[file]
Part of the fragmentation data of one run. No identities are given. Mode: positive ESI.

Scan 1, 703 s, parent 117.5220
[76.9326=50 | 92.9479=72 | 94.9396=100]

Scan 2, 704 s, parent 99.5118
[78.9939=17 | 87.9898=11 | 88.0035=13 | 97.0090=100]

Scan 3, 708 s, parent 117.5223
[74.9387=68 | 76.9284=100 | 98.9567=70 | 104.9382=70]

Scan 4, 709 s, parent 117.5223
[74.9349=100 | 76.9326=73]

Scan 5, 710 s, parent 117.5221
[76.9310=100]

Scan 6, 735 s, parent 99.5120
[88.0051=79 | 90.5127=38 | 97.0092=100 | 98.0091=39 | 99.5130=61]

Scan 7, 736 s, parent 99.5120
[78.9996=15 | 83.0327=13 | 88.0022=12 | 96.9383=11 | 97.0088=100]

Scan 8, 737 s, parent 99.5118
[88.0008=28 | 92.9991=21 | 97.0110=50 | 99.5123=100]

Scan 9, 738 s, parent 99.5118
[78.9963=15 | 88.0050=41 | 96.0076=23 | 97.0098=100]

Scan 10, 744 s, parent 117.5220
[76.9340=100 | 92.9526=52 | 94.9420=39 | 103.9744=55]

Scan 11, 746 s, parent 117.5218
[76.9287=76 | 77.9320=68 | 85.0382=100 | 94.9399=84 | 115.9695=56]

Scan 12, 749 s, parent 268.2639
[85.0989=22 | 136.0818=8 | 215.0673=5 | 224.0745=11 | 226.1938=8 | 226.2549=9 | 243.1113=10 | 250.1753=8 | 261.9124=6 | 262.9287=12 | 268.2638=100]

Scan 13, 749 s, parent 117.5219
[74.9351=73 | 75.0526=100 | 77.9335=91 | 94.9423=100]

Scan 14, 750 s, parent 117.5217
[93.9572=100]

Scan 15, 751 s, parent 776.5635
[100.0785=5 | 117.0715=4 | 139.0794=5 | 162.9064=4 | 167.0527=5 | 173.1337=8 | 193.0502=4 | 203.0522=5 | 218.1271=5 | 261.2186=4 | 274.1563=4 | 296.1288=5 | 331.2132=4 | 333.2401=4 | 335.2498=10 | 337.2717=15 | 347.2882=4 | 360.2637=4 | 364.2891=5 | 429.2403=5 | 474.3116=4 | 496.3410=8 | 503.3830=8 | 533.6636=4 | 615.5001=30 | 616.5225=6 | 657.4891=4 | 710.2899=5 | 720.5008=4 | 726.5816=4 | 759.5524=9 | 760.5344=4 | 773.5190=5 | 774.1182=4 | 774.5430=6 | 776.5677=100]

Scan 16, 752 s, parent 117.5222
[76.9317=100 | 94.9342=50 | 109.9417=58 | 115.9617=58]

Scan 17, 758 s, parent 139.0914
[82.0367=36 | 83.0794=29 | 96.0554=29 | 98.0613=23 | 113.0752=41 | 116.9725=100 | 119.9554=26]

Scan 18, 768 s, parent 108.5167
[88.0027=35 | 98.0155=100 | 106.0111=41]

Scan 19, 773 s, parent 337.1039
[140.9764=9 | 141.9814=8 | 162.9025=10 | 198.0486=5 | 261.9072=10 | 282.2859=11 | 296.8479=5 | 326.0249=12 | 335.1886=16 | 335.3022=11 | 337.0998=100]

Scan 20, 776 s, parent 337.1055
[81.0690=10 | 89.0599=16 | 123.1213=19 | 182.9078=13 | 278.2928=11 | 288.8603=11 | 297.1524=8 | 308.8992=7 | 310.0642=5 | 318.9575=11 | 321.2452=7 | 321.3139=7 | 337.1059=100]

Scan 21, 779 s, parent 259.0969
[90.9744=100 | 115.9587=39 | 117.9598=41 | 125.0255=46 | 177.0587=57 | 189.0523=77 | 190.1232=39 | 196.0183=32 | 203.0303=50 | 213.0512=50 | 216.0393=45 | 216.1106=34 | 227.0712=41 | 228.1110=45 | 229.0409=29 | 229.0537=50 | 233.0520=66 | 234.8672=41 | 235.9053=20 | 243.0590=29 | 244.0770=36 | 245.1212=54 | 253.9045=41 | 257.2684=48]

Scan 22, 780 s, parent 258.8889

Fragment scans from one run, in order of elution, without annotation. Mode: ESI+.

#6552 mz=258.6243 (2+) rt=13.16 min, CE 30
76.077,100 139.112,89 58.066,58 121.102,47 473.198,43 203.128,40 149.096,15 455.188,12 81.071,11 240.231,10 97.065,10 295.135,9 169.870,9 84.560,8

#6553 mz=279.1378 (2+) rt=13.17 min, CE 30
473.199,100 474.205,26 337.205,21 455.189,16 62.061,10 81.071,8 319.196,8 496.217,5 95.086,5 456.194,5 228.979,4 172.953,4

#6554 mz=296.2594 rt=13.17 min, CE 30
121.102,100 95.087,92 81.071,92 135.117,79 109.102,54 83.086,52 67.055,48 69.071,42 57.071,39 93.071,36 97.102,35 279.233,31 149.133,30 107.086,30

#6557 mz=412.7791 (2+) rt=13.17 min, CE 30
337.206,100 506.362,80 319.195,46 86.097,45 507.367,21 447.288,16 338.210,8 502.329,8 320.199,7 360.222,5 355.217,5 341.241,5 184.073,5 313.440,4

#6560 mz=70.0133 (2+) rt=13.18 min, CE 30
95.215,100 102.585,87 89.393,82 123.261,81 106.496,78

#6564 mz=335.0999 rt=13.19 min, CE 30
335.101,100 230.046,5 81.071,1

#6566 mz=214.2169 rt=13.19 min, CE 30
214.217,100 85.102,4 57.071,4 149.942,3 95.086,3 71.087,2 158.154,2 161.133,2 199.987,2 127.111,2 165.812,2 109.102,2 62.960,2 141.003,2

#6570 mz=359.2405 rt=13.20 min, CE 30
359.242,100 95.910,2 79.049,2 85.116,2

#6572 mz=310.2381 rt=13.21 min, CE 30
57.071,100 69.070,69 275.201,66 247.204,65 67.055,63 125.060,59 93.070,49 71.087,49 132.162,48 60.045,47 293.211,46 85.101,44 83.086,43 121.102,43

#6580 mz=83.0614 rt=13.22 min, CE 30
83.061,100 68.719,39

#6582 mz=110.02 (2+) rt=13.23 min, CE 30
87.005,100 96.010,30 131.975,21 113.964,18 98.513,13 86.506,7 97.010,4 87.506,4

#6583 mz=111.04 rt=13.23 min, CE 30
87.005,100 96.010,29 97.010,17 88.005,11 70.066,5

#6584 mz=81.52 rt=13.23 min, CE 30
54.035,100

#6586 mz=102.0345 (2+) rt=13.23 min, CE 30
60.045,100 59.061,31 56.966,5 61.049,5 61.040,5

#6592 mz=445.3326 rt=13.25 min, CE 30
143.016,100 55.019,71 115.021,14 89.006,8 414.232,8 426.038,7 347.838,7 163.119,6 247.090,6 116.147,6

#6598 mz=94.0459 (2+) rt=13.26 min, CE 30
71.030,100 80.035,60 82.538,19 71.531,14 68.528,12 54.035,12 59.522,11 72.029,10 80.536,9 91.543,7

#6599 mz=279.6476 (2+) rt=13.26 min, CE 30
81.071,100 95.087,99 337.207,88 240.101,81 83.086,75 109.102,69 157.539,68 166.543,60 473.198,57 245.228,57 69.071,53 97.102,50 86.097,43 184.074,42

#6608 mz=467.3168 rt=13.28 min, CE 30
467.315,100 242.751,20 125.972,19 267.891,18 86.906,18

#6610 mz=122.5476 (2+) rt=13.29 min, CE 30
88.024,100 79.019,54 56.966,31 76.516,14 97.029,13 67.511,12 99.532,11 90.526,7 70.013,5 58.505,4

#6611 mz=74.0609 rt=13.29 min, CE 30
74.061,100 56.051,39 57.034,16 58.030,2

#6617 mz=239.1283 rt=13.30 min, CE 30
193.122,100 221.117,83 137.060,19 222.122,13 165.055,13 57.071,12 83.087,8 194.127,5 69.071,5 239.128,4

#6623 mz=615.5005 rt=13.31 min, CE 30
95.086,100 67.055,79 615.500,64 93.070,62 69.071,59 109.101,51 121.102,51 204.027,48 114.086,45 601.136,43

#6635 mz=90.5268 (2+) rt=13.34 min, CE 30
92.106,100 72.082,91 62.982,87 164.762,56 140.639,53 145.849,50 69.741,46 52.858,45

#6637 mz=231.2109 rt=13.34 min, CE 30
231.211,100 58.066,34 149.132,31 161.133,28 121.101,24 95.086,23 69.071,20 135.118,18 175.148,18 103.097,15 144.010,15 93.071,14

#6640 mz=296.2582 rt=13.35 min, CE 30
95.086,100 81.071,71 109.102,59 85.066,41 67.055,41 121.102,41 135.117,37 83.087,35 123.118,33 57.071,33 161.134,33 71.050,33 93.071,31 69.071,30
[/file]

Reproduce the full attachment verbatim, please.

Part of the fragmentation data of one run. No identities are given. Mode: positive ESI.

Scan 1, 703 s, parent 117.5220
[76.9326=50 | 92.9479=72 | 94.9396=100]

Scan 2, 704 s, parent 99.5118
[78.9939=17 | 87.9898=11 | 88.0035=13 | 97.0090=100]

Scan 3, 708 s, parent 117.5223
[74.9387=68 | 76.9284=100 | 98.9567=70 | 104.9382=70]

Scan 4, 709 s, parent 117.5223
[74.9349=100 | 76.9326=73]

Scan 5, 710 s, parent 117.5221
[76.9310=100]

Scan 6, 735 s, parent 99.5120
[88.0051=79 | 90.5127=38 | 97.0092=100 | 98.0091=39 | 99.5130=61]

Scan 7, 736 s, parent 99.5120
[78.9996=15 | 83.0327=13 | 88.0022=12 | 96.9383=11 | 97.0088=100]

Scan 8, 737 s, parent 99.5118
[88.0008=28 | 92.9991=21 | 97.0110=50 | 99.5123=100]

Scan 9, 738 s, parent 99.5118
[78.9963=15 | 88.0050=41 | 96.0076=23 | 97.0098=100]

Scan 10, 744 s, parent 117.5220
[76.9340=100 | 92.9526=52 | 94.9420=39 | 103.9744=55]

Scan 11, 746 s, parent 117.5218
[76.9287=76 | 77.9320=68 | 85.0382=100 | 94.9399=84 | 115.9695=56]

Scan 12, 749 s, parent 268.2639
[85.0989=22 | 136.0818=8 | 215.0673=5 | 224.0745=11 | 226.1938=8 | 226.2549=9 | 243.1113=10 | 250.1753=8 | 261.9124=6 | 262.9287=12 | 268.2638=100]

Scan 13, 749 s, parent 117.5219
[74.9351=73 | 75.0526=100 | 77.9335=91 | 94.9423=100]

Scan 14, 750 s, parent 117.5217
[93.9572=100]

Scan 15, 751 s, parent 776.5635
[100.0785=5 | 117.0715=4 | 139.0794=5 | 162.9064=4 | 167.0527=5 | 173.1337=8 | 193.0502=4 | 203.0522=5 | 218.1271=5 | 261.2186=4 | 274.1563=4 | 296.1288=5 | 331.2132=4 | 333.2401=4 | 335.2498=10 | 337.2717=15 | 347.2882=4 | 360.2637=4 | 364.2891=5 | 429.2403=5 | 474.3116=4 | 496.3410=8 | 503.3830=8 | 533.6636=4 | 615.5001=30 | 616.5225=6 | 657.4891=4 | 710.2899=5 | 720.5008=4 | 726.5816=4 | 759.5524=9 | 760.5344=4 | 773.5190=5 | 774.1182=4 | 774.5430=6 | 776.5677=100]

Scan 16, 752 s, parent 117.5222
[76.9317=100 | 94.9342=50 | 109.9417=58 | 115.9617=58]

Scan 17, 758 s, parent 139.0914
[82.0367=36 | 83.0794=29 | 96.0554=29 | 98.0613=23 | 113.0752=41 | 116.9725=100 | 119.9554=26]

Scan 18, 768 s, parent 108.5167
[88.0027=35 | 98.0155=100 | 106.0111=41]

Scan 19, 773 s, parent 337.1039
[140.9764=9 | 141.9814=8 | 162.9025=10 | 198.0486=5 | 261.9072=10 | 282.2859=11 | 296.8479=5 | 326.0249=12 | 335.1886=16 | 335.3022=11 | 337.0998=100]

Scan 20, 776 s, parent 337.1055
[81.0690=10 | 89.0599=16 | 123.1213=19 | 182.9078=13 | 278.2928=11 | 288.8603=11 | 297.1524=8 | 308.8992=7 | 310.0642=5 | 318.9575=11 | 321.2452=7 | 321.3139=7 | 337.1059=100]

Scan 21, 779 s, parent 259.0969
[90.9744=100 | 115.9587=39 | 117.9598=41 | 125.0255=46 | 177.0587=57 | 189.0523=77 | 190.1232=39 | 196.0183=32 | 203.0303=50 | 213.0512=50 | 216.0393=45 | 216.1106=34 | 227.0712=41 | 228.1110=45 | 229.0409=29 | 229.0537=50 | 233.0520=66 | 234.8672=41 | 235.9053=20 | 243.0590=29 | 244.0770=36 | 245.1212=54 | 253.9045=41 | 257.2684=48]

Scan 22, 780 s, parent 258.8889

Fragment scans from one run, in order of elution, without annotation. Mode: ESI+.

#6552 mz=258.6243 (2+) rt=13.16 min, CE 30
76.077,100 139.112,89 58.066,58 121.102,47 473.198,43 203.128,40 149.096,15 455.188,12 81.071,11 240.231,10 97.065,10 295.135,9 169.870,9 84.560,8

#6553 mz=279.1378 (2+) rt=13.17 min, CE 30
473.199,100 474.205,26 337.205,21 455.189,16 62.061,10 81.071,8 319.196,8 496.217,5 95.086,5 456.194,5 228.979,4 172.953,4

#6554 mz=296.2594 rt=13.17 min, CE 30
121.102,100 95.087,92 81.071,92 135.117,79 109.102,54 83.086,52 67.055,48 69.071,42 57.071,39 93.071,36 97.102,35 279.233,31 149.133,30 107.086,30

#6557 mz=412.7791 (2+) rt=13.17 min, CE 30
337.206,100 506.362,80 319.195,46 86.097,45 507.367,21 447.288,16 338.210,8 502.329,8 320.199,7 360.222,5 355.217,5 341.241,5 184.073,5 313.440,4

#6560 mz=70.0133 (2+) rt=13.18 min, CE 30
95.215,100 102.585,87 89.393,82 123.261,81 106.496,78

#6564 mz=335.0999 rt=13.19 min, CE 30
335.101,100 230.046,5 81.071,1

#6566 mz=214.2169 rt=13.19 min, CE 30
214.217,100 85.102,4 57.071,4 149.942,3 95.086,3 71.087,2 158.154,2 161.133,2 199.987,2 127.111,2 165.812,2 109.102,2 62.960,2 141.003,2

#6570 mz=359.2405 rt=13.20 min, CE 30
359.242,100 95.910,2 79.049,2 85.116,2

#6572 mz=310.2381 rt=13.21 min, CE 30
57.071,100 69.070,69 275.201,66 247.204,65 67.055,63 125.060,59 93.070,49 71.087,49 132.162,48 60.045,47 293.211,46 85.101,44 83.086,43 121.102,43

#6580 mz=83.0614 rt=13.22 min, CE 30
83.061,100 68.719,39

#6582 mz=110.02 (2+) rt=13.23 min, CE 30
87.005,100 96.010,30 131.975,21 113.964,18 98.513,13 86.506,7 97.010,4 87.506,4

#6583 mz=111.04 rt=13.23 min, CE 30
87.005,100 96.010,29 97.010,17 88.005,11 70.066,5

#6584 mz=81.52 rt=13.23 min, CE 30
54.035,100

#6586 mz=102.0345 (2+) rt=13.23 min, CE 30
60.045,100 59.061,31 56.966,5 61.049,5 61.040,5

#6592 mz=445.3326 rt=13.25 min, CE 30
143.016,100 55.019,71 115.021,14 89.006,8 414.232,8 426.038,7 347.838,7 163.119,6 247.090,6 116.147,6

#6598 mz=94.0459 (2+) rt=13.26 min, CE 30
71.030,100 80.035,60 82.538,19 71.531,14 68.528,12 54.035,12 59.522,11 72.029,10 80.536,9 91.543,7

#6599 mz=279.6476 (2+) rt=13.26 min, CE 30
81.071,100 95.087,99 337.207,88 240.101,81 83.086,75 109.102,69 157.539,68 166.543,60 473.198,57 245.228,57 69.071,53 97.102,50 86.097,43 184.074,42

#6608 mz=467.3168 rt=13.28 min, CE 30
467.315,100 242.751,20 125.972,19 267.891,18 86.906,18

#6610 mz=122.5476 (2+) rt=13.29 min, CE 30
88.024,100 79.019,54 56.966,31 76.516,14 97.029,13 67.511,12 99.532,11 90.526,7 70.013,5 58.505,4

#6611 mz=74.0609 rt=13.29 min, CE 30
74.061,100 56.051,39 57.034,16 58.030,2

#6617 mz=239.1283 rt=13.30 min, CE 30
193.122,100 221.117,83 137.060,19 222.122,13 165.055,13 57.071,12 83.087,8 194.127,5 69.071,5 239.128,4

#6623 mz=615.5005 rt=13.31 min, CE 30
95.086,100 67.055,79 615.500,64 93.070,62 69.071,59 109.101,51 121.102,51 204.027,48 114.086,45 601.136,43

#6635 mz=90.5268 (2+) rt=13.34 min, CE 30
92.106,100 72.082,91 62.982,87 164.762,56 140.639,53 145.849,50 69.741,46 52.858,45

#6637 mz=231.2109 rt=13.34 min, CE 30
231.211,100 58.066,34 149.132,31 161.133,28 121.101,24 95.086,23 69.071,20 135.118,18 175.148,18 103.097,15 144.010,15 93.071,14

#6640 mz=296.2582 rt=13.35 min, CE 30
95.086,100 81.071,71 109.102,59 85.066,41 67.055,41 121.102,41 135.117,37 83.087,35 123.118,33 57.071,33 161.134,33 71.050,33 93.071,31 69.071,30